Poets And Poetry

Poetry Analysis Musee Des Beaux Arts by w h Auden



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Auden's poem, Musee Des Beaux Art, is a subtle comparison between the events in Brueghel's myth based painting Landscape with the Fall of Icarus, and two religious based paintings also by Brueghel. The first part of the poem, from lines 1 to 14, describes "how [suffering] takes place." The second part singles out the events in Brueghel's Icarus. According to Auden, suffering takes place "While someone else is eating or opening a window or just walking dully along." Auden uses two examples to illustrate this point in the reader's mind; "the aged waiting for the miraculous birth" and "the dreadful martyrdom." These, according to Thomas Dilworth, are allusions to Brueghel's The Massacre of the Innocents and The Numbering at Bethlehem. Auden uses this comparison to help the reader understand suffering and the "human position" like the "old masters." 

Suffering is the main theme in Auden's poem. Every event he describes alludes to this. According to The American Heritage Dictionary, "suffering" is from the Greek "pathos" meaning "passion, emotion, feelings." The "miraculous birth" of Christ was surrounded by immense suffering. Two years after Christ's birth, King Herod of Jerusalem ordered that all males under the age of two be killed. The families of all those children must have experienced horrible sufferings, emotions, and feelings.
The second example of Christ's "dreadful martyrdom" is an event that included the suffering of many people. The American Heritage Dictionary defines "martyrdom" as "extreme suffering of any kind." This shows how Auden links his examples of suffering in his poem to the example of Christ's martyrdom. Thus, the "dreadful martyrdom" was "extreme suffering" and involved much "emotion, feelings."
In both of these examples, there were people who ignored or weren't aware of the suffering that was happening around them. At the time of Christ's birth, there were millions of people who didn't know that it had even happened. Without this knowledge, they continued to live their lives like the "children skating on a pond." Likewise, at the time of Christ's death, there were people who didn't know of his suffering. They went "on with their doggy life." There were also people who simply didn't care it had happened. They were like the torturer's horse who "scratches its innocent behind on a tree."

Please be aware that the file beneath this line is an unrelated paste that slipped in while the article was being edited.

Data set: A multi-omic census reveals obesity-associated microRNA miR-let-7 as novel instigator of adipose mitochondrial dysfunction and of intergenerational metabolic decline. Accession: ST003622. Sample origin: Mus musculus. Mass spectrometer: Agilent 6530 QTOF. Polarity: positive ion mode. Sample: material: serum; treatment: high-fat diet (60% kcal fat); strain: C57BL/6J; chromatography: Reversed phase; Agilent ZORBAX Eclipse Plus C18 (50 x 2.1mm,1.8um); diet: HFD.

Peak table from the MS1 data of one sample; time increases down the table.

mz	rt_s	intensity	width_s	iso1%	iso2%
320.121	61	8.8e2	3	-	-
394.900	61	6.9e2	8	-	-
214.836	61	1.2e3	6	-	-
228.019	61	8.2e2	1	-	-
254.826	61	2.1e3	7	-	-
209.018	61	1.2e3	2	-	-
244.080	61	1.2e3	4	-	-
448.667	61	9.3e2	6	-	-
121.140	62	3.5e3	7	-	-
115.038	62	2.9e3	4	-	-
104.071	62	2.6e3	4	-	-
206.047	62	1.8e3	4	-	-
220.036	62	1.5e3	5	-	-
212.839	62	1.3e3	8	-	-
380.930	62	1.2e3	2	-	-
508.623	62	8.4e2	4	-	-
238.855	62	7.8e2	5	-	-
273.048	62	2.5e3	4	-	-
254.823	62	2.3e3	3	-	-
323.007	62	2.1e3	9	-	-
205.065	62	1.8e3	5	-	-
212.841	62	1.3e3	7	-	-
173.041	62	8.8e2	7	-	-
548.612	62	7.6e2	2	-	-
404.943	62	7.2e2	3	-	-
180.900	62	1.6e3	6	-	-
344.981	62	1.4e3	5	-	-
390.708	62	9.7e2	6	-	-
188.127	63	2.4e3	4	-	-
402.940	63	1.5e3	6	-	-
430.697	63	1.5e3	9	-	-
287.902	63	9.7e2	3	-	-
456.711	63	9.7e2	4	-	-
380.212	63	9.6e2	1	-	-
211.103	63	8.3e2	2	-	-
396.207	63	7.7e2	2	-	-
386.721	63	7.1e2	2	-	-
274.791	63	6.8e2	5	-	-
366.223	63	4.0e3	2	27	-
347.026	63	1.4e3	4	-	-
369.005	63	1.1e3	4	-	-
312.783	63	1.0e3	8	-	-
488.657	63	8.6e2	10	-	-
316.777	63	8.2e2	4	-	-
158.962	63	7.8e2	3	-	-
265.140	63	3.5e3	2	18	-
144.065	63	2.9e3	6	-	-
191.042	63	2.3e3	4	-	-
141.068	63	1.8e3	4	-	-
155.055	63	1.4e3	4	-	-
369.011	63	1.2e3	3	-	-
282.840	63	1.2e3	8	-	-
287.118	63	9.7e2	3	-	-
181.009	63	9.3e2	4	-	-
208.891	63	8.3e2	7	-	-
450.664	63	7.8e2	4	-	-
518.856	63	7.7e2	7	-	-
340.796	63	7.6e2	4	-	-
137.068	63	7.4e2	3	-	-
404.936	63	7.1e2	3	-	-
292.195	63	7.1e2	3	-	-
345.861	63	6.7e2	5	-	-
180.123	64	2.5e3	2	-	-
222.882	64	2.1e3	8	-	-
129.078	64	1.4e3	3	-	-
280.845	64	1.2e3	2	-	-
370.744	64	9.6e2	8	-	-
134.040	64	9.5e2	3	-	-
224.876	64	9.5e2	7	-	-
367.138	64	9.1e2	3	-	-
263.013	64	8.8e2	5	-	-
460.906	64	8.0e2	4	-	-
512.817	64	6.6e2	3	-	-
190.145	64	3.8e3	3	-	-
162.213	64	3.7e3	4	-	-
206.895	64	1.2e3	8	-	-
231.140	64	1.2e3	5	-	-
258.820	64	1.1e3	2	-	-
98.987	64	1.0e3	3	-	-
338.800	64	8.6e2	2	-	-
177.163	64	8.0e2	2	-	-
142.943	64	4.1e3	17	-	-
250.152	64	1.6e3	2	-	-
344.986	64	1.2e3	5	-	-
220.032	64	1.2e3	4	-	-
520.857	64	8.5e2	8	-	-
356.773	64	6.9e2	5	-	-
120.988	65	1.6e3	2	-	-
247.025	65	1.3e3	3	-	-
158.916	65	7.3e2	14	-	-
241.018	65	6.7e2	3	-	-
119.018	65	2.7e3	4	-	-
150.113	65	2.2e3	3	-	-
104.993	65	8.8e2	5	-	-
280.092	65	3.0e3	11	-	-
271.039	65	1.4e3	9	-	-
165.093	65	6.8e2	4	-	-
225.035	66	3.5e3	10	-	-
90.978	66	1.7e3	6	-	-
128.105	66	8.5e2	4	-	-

According to Arthur F. Kinney, the "children skating on a pond" and the dogs in Auden's poem are references to Brueghel's The Massacre of the Innocents and The Numbering at Bethlehem. It is interesting to note this connection. Auden leaves it up to the reader to be able to figure this out. In the same way, Auden also allows the reader to find out the connection between the first part of his poem and the second part.
The second part of Auden's poem singles out the events in Brueghel's painting Landscape with the Fall of Icarus. According to legend, Icarus' father made him wings glued together with wax so that Icarus could fly away from their prison. He warned Icarus that if he flew too close to the sun, the wax would melt and he would fall. However, Icarus didn't heed his father's warning. He flew too close to the sun, his wax melted, and he fell into the sea and drowned. In Brueghel's painting, as Icarus is drowning in the sea, the ploughman and the people on the ship seem oblivious to his suffering. They are too caught up in what they are doing to notice what Auden calls "Something amazing, a boy falling out of the sky."
In line 18, Auden states that Icarus' fall was not an "important failure" to the ploughman. Similarly, the events in The Massacre of the Innocents and The Numbering at Bethlehem were not important to the children, dogs, or the torture's horse. This reflects Auden's statement that when suffering takes place, it is generally ignored by others who are "eating or opening a window or just walking dully along."
It is easy to read Auden's poem at first and not realize that the first part is about two paintings other than the Landscape with the Fall of Icarus. It takes several readings and background knowledge about Brueghel's paintings in order to understand Auden's poem. Auden uses this tactic to teach the reader his point. In order to understand suffering and the "human position" as well as the "old masters", we must not just simply ignore it because we are too busy just walking along. We must take time to really study it in order to understand the suffering.

Works Cited
Dilworth, Thomas. "Auden's Musee Des Beaux Arts" Explicator Spring 1991: 181

Dore, Anita. The Premier Book of Major Poets. New York: Random House, 1970

Holy Bible: King James Version. Salt Lake City: Intellectual Reserve, 1979.

Kinney, Arthur F.. "Auden, Bruegel, and "Muse des Beaux Arts" College English 1963

"Martyrdom." The American Heritage Dictionary of the English Language: Fourth
Edition. 2000. 27 September, 2007

"Suffering." ." The American Heritage Dictionary of the English Language: Fourth
Edition. 2000. 27 September, 2007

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